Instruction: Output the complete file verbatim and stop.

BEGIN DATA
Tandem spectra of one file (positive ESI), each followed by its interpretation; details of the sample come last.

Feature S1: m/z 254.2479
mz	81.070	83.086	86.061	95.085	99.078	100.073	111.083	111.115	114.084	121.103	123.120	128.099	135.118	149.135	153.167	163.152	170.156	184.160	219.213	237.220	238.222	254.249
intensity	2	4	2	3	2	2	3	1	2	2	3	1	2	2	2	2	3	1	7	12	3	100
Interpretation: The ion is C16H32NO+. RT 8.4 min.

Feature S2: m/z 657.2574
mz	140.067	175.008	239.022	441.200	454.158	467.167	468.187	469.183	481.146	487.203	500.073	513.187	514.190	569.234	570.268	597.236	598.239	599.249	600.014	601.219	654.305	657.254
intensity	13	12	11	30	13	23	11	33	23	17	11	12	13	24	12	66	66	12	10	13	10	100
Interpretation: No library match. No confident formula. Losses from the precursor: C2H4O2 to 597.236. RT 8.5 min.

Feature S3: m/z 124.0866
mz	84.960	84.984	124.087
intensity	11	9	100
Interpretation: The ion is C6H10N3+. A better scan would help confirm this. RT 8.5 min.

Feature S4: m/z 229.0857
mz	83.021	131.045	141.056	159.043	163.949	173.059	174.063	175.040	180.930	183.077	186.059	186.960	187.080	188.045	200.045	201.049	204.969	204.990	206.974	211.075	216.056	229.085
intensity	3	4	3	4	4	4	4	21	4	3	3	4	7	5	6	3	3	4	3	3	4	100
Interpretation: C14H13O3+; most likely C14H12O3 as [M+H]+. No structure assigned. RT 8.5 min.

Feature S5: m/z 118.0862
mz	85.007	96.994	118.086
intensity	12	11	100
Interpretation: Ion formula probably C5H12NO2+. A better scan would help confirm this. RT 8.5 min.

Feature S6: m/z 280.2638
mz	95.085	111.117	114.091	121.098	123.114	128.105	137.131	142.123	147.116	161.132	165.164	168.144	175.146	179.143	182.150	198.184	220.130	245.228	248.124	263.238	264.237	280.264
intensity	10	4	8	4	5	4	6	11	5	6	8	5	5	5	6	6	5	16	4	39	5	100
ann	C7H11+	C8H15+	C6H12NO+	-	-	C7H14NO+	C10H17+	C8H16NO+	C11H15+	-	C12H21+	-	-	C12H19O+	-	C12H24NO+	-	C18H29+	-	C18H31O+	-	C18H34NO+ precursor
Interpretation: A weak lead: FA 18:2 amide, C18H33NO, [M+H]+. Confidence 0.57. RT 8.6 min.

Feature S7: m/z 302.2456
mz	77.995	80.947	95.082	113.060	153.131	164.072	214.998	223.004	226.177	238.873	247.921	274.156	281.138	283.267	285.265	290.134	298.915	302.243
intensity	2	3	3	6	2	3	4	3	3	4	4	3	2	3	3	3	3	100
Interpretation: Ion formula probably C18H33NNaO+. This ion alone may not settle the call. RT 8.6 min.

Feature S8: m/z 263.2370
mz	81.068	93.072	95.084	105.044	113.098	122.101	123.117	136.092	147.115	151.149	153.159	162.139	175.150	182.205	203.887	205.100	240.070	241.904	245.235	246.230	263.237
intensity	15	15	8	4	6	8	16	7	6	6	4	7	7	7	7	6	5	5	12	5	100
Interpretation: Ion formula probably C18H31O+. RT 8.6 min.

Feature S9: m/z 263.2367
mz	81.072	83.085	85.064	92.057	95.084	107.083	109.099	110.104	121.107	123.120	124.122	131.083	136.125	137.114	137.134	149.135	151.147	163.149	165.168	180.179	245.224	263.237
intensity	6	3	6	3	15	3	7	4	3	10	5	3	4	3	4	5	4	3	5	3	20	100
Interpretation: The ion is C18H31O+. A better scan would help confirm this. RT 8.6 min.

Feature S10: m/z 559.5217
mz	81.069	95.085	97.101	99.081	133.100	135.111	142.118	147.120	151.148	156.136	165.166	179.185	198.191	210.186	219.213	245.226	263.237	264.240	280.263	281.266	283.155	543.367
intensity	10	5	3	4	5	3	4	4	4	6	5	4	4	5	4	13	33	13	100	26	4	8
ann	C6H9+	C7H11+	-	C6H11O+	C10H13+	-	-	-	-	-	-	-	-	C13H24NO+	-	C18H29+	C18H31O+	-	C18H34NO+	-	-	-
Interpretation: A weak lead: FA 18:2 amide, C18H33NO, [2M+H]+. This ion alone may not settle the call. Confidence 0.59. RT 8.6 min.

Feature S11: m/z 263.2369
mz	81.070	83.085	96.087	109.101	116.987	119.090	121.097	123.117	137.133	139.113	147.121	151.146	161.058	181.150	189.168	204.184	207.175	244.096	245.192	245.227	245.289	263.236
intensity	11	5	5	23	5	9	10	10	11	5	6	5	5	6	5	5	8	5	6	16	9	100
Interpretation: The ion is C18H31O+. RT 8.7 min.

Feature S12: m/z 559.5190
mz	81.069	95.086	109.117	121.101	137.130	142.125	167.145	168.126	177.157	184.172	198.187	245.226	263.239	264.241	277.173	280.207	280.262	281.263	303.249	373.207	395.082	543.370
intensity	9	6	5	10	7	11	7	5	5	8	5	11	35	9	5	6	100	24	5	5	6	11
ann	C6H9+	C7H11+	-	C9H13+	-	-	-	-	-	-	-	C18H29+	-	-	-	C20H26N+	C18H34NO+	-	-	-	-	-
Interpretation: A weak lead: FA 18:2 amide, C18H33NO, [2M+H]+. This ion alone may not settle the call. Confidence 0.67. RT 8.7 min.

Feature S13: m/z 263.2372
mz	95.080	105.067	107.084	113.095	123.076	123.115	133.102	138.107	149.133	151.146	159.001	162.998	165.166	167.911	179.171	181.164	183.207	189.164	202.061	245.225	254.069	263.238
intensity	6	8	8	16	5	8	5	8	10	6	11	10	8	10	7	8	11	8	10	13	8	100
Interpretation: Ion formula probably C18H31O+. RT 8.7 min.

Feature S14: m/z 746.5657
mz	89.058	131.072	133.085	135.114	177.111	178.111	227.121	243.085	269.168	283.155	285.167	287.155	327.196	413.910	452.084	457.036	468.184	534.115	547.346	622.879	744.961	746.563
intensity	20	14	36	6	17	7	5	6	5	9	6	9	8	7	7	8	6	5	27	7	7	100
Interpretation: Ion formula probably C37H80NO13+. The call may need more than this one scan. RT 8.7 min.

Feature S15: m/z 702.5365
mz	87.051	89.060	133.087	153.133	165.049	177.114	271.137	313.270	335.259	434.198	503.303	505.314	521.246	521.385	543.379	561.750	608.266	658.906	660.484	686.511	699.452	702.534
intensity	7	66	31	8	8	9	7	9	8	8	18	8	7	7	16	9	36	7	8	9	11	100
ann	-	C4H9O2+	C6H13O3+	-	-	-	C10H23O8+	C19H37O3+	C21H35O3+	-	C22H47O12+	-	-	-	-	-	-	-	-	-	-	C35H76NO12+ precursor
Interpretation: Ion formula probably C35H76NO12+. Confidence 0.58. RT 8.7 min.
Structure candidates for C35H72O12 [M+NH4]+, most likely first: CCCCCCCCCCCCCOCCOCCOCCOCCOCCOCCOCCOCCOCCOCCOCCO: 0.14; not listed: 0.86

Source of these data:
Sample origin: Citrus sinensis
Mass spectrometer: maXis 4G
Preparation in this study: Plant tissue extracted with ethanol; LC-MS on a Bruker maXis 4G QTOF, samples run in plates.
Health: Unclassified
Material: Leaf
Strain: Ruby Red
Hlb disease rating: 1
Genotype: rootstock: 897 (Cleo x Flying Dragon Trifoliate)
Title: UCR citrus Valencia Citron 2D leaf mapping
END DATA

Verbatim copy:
Tandem spectra of one file (positive ESI), each followed by its interpretation; details of the sample come last.

Feature S1: m/z 254.2479
mz	81.070	83.086	86.061	95.085	99.078	100.073	111.083	111.115	114.084	121.103	123.120	128.099	135.118	149.135	153.167	163.152	170.156	184.160	219.213	237.220	238.222	254.249
intensity	2	4	2	3	2	2	3	1	2	2	3	1	2	2	2	2	3	1	7	12	3	100
Interpretation: The ion is C16H32NO+. RT 8.4 min.

Feature S2: m/z 657.2574
mz	140.067	175.008	239.022	441.200	454.158	467.167	468.187	469.183	481.146	487.203	500.073	513.187	514.190	569.234	570.268	597.236	598.239	599.249	600.014	601.219	654.305	657.254
intensity	13	12	11	30	13	23	11	33	23	17	11	12	13	24	12	66	66	12	10	13	10	100
Interpretation: No library match. No confident formula. Losses from the precursor: C2H4O2 to 597.236. RT 8.5 min.

Feature S3: m/z 124.0866
mz	84.960	84.984	124.087
intensity	11	9	100
Interpretation: The ion is C6H10N3+. A better scan would help confirm this. RT 8.5 min.

Feature S4: m/z 229.0857
mz	83.021	131.045	141.056	159.043	163.949	173.059	174.063	175.040	180.930	183.077	186.059	186.960	187.080	188.045	200.045	201.049	204.969	204.990	206.974	211.075	216.056	229.085
intensity	3	4	3	4	4	4	4	21	4	3	3	4	7	5	6	3	3	4	3	3	4	100
Interpretation: C14H13O3+; most likely C14H12O3 as [M+H]+. No structure assigned. RT 8.5 min.

Feature S5: m/z 118.0862
mz	85.007	96.994	118.086
intensity	12	11	100
Interpretation: Ion formula probably C5H12NO2+. A better scan would help confirm this. RT 8.5 min.

Feature S6: m/z 280.2638
mz	95.085	111.117	114.091	121.098	123.114	128.105	137.131	142.123	147.116	161.132	165.164	168.144	175.146	179.143	182.150	198.184	220.130	245.228	248.124	263.238	264.237	280.264
intensity	10	4	8	4	5	4	6	11	5	6	8	5	5	5	6	6	5	16	4	39	5	100
ann	C7H11+	C8H15+	C6H12NO+	-	-	C7H14NO+	C10H17+	C8H16NO+	C11H15+	-	C12H21+	-	-	C12H19O+	-	C12H24NO+	-	C18H29+	-	C18H31O+	-	C18H34NO+ precursor
Interpretation: A weak lead: FA 18:2 amide, C18H33NO, [M+H]+. Confidence 0.57. RT 8.6 min.

Feature S7: m/z 302.2456
mz	77.995	80.947	95.082	113.060	153.131	164.072	214.998	223.004	226.177	238.873	247.921	274.156	281.138	283.267	285.265	290.134	298.915	302.243
intensity	2	3	3	6	2	3	4	3	3	4	4	3	2	3	3	3	3	100
Interpretation: Ion formula probably C18H33NNaO+. This ion alone may not settle the call. RT 8.6 min.

Feature S8: m/z 263.2370
mz	81.068	93.072	95.084	105.044	113.098	122.101	123.117	136.092	147.115	151.149	153.159	162.139	175.150	182.205	203.887	205.100	240.070	241.904	245.235	246.230	263.237
intensity	15	15	8	4	6	8	16	7	6	6	4	7	7	7	7	6	5	5	12	5	100
Interpretation: Ion formula probably C18H31O+. RT 8.6 min.

Feature S9: m/z 263.2367
mz	81.072	83.085	85.064	92.057	95.084	107.083	109.099	110.104	121.107	123.120	124.122	131.083	136.125	137.114	137.134	149.135	151.147	163.149	165.168	180.179	245.224	263.237
intensity	6	3	6	3	15	3	7	4	3	10	5	3	4	3	4	5	4	3	5	3	20	100
Interpretation: The ion is C18H31O+. A better scan would help confirm this. RT 8.6 min.

Feature S10: m/z 559.5217
mz	81.069	95.085	97.101	99.081	133.100	135.111	142.118	147.120	151.148	156.136	165.166	179.185	198.191	210.186	219.213	245.226	263.237	264.240	280.263	281.266	283.155	543.367
intensity	10	5	3	4	5	3	4	4	4	6	5	4	4	5	4	13	33	13	100	26	4	8
ann	C6H9+	C7H11+	-	C6H11O+	C10H13+	-	-	-	-	-	-	-	-	C13H24NO+	-	C18H29+	C18H31O+	-	C18H34NO+	-	-	-
Interpretation: A weak lead: FA 18:2 amide, C18H33NO, [2M+H]+. This ion alone may not settle the call. Confidence 0.59. RT 8.6 min.

Feature S11: m/z 263.2369
mz	81.070	83.085	96.087	109.101	116.987	119.090	121.097	123.117	137.133	139.113	147.121	151.146	161.058	181.150	189.168	204.184	207.175	244.096	245.192	245.227	245.289	263.236
intensity	11	5	5	23	5	9	10	10	11	5	6	5	5	6	5	5	8	5	6	16	9	100
Interpretation: The ion is C18H31O+. RT 8.7 min.

Feature S12: m/z 559.5190
mz	81.069	95.086	109.117	121.101	137.130	142.125	167.145	168.126	177.157	184.172	198.187	245.226	263.239	264.241	277.173	280.207	280.262	281.263	303.249	373.207	395.082	543.370
intensity	9	6	5	10	7	11	7	5	5	8	5	11	35	9	5	6	100	24	5	5	6	11
ann	C6H9+	C7H11+	-	C9H13+	-	-	-	-	-	-	-	C18H29+	-	-	-	C20H26N+	C18H34NO+	-	-	-	-	-
Interpretation: A weak lead: FA 18:2 amide, C18H33NO, [2M+H]+. This ion alone may not settle the call. Confidence 0.67. RT 8.7 min.

Feature S13: m/z 263.2372
mz	95.080	105.067	107.084	113.095	123.076	123.115	133.102	138.107	149.133	151.146	159.001	162.998	165.166	167.911	179.171	181.164	183.207	189.164	202.061	245.225	254.069	263.238
intensity	6	8	8	16	5	8	5	8	10	6	11	10	8	10	7	8	11	8	10	13	8	100
Interpretation: Ion formula probably C18H31O+. RT 8.7 min.

Feature S14: m/z 746.5657
mz	89.058	131.072	133.085	135.114	177.111	178.111	227.121	243.085	269.168	283.155	285.167	287.155	327.196	413.910	452.084	457.036	468.184	534.115	547.346	622.879	744.961	746.563
intensity	20	14	36	6	17	7	5	6	5	9	6	9	8	7	7	8	6	5	27	7	7	100
Interpretation: Ion formula probably C37H80NO13+. The call may need more than this one scan. RT 8.7 min.

Feature S15: m/z 702.5365
mz	87.051	89.060	133.087	153.133	165.049	177.114	271.137	313.270	335.259	434.198	503.303	505.314	521.246	521.385	543.379	561.750	608.266	658.906	660.484	686.511	699.452	702.534
intensity	7	66	31	8	8	9	7	9	8	8	18	8	7	7	16	9	36	7	8	9	11	100
ann	-	C4H9O2+	C6H13O3+	-	-	-	C10H23O8+	C19H37O3+	C21H35O3+	-	C22H47O12+	-	-	-	-	-	-	-	-	-	-	C35H76NO12+ precursor
Interpretation: Ion formula probably C35H76NO12+. Confidence 0.58. RT 8.7 min.
Structure candidates for C35H72O12 [M+NH4]+, most likely first: CCCCCCCCCCCCCOCCOCCOCCOCCOCCOCCOCCOCCOCCOCCOCCO: 0.14; not listed: 0.86

Source of these data:
Sample origin: Citrus sinensis
Mass spectrometer: maXis 4G
Preparation in this study: Plant tissue extracted with ethanol; LC-MS on a Bruker maXis 4G QTOF, samples run in plates.
Health: Unclassified
Material: Leaf
Strain: Ruby Red
Hlb disease rating: 1
Genotype: rootstock: 897 (Cleo x Flying Dragon Trifoliate)
Title: UCR citrus Valencia Citron 2D leaf mapping